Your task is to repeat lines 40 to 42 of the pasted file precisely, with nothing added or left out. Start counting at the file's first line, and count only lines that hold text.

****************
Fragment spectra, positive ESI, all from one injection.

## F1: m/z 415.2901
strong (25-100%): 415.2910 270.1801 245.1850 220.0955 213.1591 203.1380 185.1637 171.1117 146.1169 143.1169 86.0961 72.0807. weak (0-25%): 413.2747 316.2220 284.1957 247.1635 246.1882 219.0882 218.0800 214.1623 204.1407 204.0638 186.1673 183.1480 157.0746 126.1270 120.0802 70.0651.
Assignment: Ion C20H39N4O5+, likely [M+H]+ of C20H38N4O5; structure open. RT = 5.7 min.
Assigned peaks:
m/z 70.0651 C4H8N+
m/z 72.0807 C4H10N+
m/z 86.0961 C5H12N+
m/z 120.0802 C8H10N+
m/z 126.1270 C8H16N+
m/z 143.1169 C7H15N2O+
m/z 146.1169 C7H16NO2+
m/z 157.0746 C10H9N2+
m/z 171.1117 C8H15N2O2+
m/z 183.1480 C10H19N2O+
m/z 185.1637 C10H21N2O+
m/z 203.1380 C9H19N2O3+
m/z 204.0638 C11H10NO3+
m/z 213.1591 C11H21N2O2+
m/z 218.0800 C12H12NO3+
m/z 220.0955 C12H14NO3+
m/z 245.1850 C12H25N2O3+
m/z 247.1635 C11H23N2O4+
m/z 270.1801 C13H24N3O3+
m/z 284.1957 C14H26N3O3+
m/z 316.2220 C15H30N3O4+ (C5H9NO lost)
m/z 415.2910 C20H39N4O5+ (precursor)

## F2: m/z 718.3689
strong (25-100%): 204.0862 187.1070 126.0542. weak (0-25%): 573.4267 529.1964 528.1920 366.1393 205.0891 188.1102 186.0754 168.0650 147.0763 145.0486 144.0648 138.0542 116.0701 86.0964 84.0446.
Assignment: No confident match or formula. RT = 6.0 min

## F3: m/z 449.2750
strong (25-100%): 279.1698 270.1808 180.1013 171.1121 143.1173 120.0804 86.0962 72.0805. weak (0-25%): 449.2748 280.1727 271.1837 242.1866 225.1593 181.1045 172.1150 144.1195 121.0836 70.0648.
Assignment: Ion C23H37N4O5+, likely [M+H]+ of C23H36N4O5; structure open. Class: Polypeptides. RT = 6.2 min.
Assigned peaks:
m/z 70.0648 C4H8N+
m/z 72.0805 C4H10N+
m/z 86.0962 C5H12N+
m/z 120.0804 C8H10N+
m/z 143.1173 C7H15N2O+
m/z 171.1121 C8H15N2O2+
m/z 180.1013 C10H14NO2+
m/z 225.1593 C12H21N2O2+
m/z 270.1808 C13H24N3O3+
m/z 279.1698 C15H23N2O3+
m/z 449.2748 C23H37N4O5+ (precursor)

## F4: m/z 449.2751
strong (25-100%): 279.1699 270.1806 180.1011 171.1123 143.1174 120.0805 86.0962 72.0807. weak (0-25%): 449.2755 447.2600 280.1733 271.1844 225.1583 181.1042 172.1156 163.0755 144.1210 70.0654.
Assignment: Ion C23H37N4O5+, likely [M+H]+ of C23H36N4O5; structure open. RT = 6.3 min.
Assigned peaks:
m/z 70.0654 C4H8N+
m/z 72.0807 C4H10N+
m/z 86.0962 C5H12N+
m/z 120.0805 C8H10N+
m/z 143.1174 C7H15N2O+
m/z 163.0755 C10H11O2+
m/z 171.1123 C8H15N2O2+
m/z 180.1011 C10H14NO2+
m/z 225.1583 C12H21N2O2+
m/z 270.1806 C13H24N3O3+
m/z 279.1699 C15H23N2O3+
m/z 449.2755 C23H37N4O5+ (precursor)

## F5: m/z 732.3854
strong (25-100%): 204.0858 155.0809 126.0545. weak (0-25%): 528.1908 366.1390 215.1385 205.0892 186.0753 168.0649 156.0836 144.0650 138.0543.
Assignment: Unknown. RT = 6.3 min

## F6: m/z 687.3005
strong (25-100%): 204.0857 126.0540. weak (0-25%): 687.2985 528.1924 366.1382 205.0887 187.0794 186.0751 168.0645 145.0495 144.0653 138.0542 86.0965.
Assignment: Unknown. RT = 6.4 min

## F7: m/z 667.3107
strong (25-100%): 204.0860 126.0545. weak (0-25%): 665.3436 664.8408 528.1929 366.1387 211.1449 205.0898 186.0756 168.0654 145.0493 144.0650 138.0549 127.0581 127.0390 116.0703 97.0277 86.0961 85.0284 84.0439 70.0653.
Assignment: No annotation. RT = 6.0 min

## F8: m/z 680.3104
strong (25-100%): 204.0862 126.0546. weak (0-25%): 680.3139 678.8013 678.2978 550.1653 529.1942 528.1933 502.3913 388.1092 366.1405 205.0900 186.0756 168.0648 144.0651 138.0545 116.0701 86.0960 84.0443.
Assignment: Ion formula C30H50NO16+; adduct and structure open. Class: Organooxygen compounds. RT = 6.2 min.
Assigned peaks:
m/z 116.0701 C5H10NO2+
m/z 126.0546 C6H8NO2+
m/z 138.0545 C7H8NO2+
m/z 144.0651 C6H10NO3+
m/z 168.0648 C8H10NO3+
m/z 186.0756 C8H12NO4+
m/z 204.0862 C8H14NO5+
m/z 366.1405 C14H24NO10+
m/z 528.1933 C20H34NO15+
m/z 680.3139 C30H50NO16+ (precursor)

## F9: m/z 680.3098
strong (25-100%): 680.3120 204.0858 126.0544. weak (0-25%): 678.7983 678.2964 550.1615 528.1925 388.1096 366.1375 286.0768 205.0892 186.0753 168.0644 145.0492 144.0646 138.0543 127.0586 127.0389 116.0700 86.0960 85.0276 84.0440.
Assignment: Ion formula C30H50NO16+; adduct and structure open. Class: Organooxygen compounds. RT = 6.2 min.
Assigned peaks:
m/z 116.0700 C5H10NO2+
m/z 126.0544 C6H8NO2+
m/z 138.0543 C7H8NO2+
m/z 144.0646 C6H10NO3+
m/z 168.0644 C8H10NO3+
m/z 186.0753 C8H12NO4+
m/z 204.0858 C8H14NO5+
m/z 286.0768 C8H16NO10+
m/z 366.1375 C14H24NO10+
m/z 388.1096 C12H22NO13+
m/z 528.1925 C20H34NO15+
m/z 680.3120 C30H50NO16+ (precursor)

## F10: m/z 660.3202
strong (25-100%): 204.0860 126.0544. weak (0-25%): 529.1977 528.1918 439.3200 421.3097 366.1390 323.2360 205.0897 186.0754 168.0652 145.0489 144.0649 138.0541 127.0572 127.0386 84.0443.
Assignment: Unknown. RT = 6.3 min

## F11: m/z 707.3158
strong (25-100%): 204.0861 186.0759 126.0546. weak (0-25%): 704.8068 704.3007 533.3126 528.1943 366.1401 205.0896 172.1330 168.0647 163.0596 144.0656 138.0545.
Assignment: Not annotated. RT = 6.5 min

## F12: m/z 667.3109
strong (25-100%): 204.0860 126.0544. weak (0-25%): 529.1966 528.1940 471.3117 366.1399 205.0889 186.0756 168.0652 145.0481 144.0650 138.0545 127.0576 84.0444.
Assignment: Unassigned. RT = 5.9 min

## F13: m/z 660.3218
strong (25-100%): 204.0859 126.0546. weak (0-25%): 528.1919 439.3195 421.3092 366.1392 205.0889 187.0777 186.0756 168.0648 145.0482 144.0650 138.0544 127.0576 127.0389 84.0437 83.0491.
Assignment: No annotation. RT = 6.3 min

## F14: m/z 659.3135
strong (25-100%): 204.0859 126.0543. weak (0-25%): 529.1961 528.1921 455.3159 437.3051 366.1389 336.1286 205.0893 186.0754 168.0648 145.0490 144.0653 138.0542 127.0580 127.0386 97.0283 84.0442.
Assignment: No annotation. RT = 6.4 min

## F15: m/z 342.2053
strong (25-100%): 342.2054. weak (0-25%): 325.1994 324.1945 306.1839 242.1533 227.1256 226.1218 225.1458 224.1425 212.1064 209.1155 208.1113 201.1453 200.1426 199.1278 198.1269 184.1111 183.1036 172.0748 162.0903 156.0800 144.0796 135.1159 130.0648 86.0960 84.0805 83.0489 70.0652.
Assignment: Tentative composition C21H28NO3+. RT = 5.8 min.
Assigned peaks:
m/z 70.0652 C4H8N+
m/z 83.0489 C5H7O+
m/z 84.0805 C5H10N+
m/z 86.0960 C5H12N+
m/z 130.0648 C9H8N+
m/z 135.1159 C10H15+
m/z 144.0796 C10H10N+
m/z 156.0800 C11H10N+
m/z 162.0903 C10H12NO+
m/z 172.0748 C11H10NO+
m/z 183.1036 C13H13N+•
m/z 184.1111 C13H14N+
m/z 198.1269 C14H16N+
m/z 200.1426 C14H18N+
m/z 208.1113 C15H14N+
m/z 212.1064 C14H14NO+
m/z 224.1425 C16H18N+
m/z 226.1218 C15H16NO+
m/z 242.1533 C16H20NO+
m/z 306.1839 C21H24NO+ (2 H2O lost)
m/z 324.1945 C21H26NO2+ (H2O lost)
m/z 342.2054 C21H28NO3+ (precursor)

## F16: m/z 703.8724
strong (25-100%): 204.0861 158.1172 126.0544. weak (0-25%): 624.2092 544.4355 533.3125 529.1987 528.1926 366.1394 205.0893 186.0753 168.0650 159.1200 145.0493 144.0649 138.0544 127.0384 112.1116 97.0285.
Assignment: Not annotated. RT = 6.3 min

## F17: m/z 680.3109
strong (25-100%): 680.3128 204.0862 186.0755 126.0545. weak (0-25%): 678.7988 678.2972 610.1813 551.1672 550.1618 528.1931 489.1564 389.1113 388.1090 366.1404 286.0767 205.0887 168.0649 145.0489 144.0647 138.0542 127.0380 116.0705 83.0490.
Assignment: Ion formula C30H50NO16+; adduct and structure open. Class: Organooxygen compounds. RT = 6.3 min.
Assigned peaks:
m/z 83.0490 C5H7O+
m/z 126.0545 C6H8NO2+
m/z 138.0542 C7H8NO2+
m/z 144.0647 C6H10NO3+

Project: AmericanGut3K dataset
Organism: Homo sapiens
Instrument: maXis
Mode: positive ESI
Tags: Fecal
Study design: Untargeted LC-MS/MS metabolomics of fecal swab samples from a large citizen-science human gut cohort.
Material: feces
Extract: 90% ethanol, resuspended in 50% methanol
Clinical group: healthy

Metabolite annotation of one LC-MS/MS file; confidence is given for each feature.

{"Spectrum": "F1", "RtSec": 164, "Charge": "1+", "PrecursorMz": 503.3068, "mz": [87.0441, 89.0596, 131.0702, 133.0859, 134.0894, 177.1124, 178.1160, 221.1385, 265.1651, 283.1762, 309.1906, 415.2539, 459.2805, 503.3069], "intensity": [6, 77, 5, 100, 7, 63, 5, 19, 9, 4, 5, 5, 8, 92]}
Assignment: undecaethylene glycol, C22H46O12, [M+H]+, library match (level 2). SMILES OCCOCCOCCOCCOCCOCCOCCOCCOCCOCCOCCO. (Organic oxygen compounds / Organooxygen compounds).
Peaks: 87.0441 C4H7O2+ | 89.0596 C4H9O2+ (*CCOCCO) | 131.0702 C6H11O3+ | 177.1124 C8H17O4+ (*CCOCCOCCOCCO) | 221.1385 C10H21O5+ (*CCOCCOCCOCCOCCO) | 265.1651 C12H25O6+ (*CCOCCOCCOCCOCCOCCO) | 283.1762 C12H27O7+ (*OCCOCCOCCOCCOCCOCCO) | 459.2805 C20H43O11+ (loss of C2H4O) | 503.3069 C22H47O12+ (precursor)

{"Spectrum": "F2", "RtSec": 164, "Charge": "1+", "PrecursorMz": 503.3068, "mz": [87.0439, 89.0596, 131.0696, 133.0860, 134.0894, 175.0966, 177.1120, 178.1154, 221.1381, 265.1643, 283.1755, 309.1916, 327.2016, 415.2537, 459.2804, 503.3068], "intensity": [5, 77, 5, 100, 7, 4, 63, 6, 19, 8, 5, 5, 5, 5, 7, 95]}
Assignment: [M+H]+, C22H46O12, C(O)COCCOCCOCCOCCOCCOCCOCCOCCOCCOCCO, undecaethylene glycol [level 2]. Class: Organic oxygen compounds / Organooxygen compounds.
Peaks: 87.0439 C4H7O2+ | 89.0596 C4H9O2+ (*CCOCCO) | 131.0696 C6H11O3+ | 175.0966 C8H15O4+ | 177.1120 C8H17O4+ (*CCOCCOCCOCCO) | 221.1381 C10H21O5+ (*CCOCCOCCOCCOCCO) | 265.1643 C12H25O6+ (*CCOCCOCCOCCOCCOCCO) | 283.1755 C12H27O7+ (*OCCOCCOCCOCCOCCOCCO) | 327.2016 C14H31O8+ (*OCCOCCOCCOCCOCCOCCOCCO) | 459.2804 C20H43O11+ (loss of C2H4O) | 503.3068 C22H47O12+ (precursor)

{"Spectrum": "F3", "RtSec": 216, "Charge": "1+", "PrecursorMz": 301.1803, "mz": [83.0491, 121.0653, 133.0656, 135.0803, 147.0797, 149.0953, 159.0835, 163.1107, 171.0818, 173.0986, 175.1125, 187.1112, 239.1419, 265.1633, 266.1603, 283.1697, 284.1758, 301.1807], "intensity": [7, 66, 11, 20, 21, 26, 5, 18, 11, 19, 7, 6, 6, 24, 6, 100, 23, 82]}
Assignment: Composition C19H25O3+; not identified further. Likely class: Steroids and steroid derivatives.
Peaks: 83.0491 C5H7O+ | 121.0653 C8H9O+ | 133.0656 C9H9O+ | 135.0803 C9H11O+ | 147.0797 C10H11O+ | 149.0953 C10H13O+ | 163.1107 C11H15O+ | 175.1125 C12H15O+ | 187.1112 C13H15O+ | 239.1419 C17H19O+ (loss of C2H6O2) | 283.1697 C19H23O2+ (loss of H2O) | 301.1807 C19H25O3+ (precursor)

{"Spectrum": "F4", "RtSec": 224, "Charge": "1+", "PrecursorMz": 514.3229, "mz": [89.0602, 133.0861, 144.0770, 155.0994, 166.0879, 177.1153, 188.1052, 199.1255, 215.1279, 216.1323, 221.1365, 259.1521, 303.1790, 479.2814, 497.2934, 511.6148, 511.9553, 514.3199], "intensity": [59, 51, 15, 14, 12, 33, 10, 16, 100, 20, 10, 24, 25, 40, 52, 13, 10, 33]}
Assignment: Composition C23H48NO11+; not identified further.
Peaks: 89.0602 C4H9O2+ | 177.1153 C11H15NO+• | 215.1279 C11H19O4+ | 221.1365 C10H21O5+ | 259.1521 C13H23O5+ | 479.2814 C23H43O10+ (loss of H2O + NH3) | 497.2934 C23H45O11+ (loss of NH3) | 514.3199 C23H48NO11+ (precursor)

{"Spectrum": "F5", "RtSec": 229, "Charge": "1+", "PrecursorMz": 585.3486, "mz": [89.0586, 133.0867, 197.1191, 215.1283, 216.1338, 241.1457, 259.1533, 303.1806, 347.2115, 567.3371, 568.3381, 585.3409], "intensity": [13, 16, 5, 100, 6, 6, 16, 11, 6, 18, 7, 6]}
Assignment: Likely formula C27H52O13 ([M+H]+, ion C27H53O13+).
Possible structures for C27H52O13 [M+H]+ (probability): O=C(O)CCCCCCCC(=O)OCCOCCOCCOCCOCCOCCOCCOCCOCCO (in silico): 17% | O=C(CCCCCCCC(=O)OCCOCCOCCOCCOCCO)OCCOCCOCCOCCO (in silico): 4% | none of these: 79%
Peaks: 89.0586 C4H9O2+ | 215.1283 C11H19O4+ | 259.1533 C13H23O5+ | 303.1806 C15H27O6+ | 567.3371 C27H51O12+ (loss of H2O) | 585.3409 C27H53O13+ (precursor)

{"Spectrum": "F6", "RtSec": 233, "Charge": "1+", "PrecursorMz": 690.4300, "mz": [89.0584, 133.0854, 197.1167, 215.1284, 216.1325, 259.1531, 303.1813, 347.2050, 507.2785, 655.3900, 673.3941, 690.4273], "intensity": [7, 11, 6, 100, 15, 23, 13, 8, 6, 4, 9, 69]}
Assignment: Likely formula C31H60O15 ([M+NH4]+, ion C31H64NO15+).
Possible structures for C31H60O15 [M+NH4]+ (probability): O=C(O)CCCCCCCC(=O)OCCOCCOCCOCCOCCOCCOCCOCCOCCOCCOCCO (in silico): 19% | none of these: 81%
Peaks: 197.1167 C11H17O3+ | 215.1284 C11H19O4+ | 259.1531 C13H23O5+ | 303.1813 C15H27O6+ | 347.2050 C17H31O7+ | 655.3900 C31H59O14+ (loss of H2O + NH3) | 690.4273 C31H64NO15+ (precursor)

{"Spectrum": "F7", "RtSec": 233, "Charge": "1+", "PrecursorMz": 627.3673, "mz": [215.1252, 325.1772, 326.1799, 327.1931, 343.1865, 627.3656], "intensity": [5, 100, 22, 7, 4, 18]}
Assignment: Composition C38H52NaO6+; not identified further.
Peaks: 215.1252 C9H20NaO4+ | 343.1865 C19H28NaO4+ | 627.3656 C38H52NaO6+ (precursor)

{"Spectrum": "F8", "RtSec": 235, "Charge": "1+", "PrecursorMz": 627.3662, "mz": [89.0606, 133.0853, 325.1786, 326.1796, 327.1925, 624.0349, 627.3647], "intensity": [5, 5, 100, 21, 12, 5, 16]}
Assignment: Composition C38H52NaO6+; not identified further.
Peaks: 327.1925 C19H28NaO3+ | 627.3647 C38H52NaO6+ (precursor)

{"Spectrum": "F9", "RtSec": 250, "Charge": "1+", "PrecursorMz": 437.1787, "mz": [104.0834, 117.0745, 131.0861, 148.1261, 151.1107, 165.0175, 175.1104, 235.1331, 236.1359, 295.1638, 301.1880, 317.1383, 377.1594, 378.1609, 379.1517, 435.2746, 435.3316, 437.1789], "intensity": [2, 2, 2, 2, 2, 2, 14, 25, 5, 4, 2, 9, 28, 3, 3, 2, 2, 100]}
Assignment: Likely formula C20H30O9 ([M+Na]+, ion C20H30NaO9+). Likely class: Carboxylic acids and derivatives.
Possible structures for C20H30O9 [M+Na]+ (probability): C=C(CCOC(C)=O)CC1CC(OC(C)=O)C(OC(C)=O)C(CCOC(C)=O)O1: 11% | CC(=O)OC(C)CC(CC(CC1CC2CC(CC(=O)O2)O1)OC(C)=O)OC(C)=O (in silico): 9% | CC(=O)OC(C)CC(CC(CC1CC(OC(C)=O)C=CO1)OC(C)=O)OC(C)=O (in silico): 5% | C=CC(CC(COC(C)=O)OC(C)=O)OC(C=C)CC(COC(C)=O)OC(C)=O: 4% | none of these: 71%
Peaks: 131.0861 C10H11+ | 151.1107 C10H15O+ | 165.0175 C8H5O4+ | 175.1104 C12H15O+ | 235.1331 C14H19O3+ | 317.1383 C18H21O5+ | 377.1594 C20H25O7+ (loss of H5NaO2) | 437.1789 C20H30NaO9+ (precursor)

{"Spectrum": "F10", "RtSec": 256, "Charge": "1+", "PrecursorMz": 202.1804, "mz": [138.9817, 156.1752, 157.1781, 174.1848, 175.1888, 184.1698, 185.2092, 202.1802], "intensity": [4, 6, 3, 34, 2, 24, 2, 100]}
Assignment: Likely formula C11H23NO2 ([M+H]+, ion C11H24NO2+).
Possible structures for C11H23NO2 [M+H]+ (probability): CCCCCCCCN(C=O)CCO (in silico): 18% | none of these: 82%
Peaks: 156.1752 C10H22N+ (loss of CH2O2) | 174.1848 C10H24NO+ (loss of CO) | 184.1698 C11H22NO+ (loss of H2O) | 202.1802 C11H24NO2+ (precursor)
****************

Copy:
m/z 171.1121 C8H15N2O2+
m/z 180.1013 C10H14NO2+
m/z 225.1593 C12H21N2O2+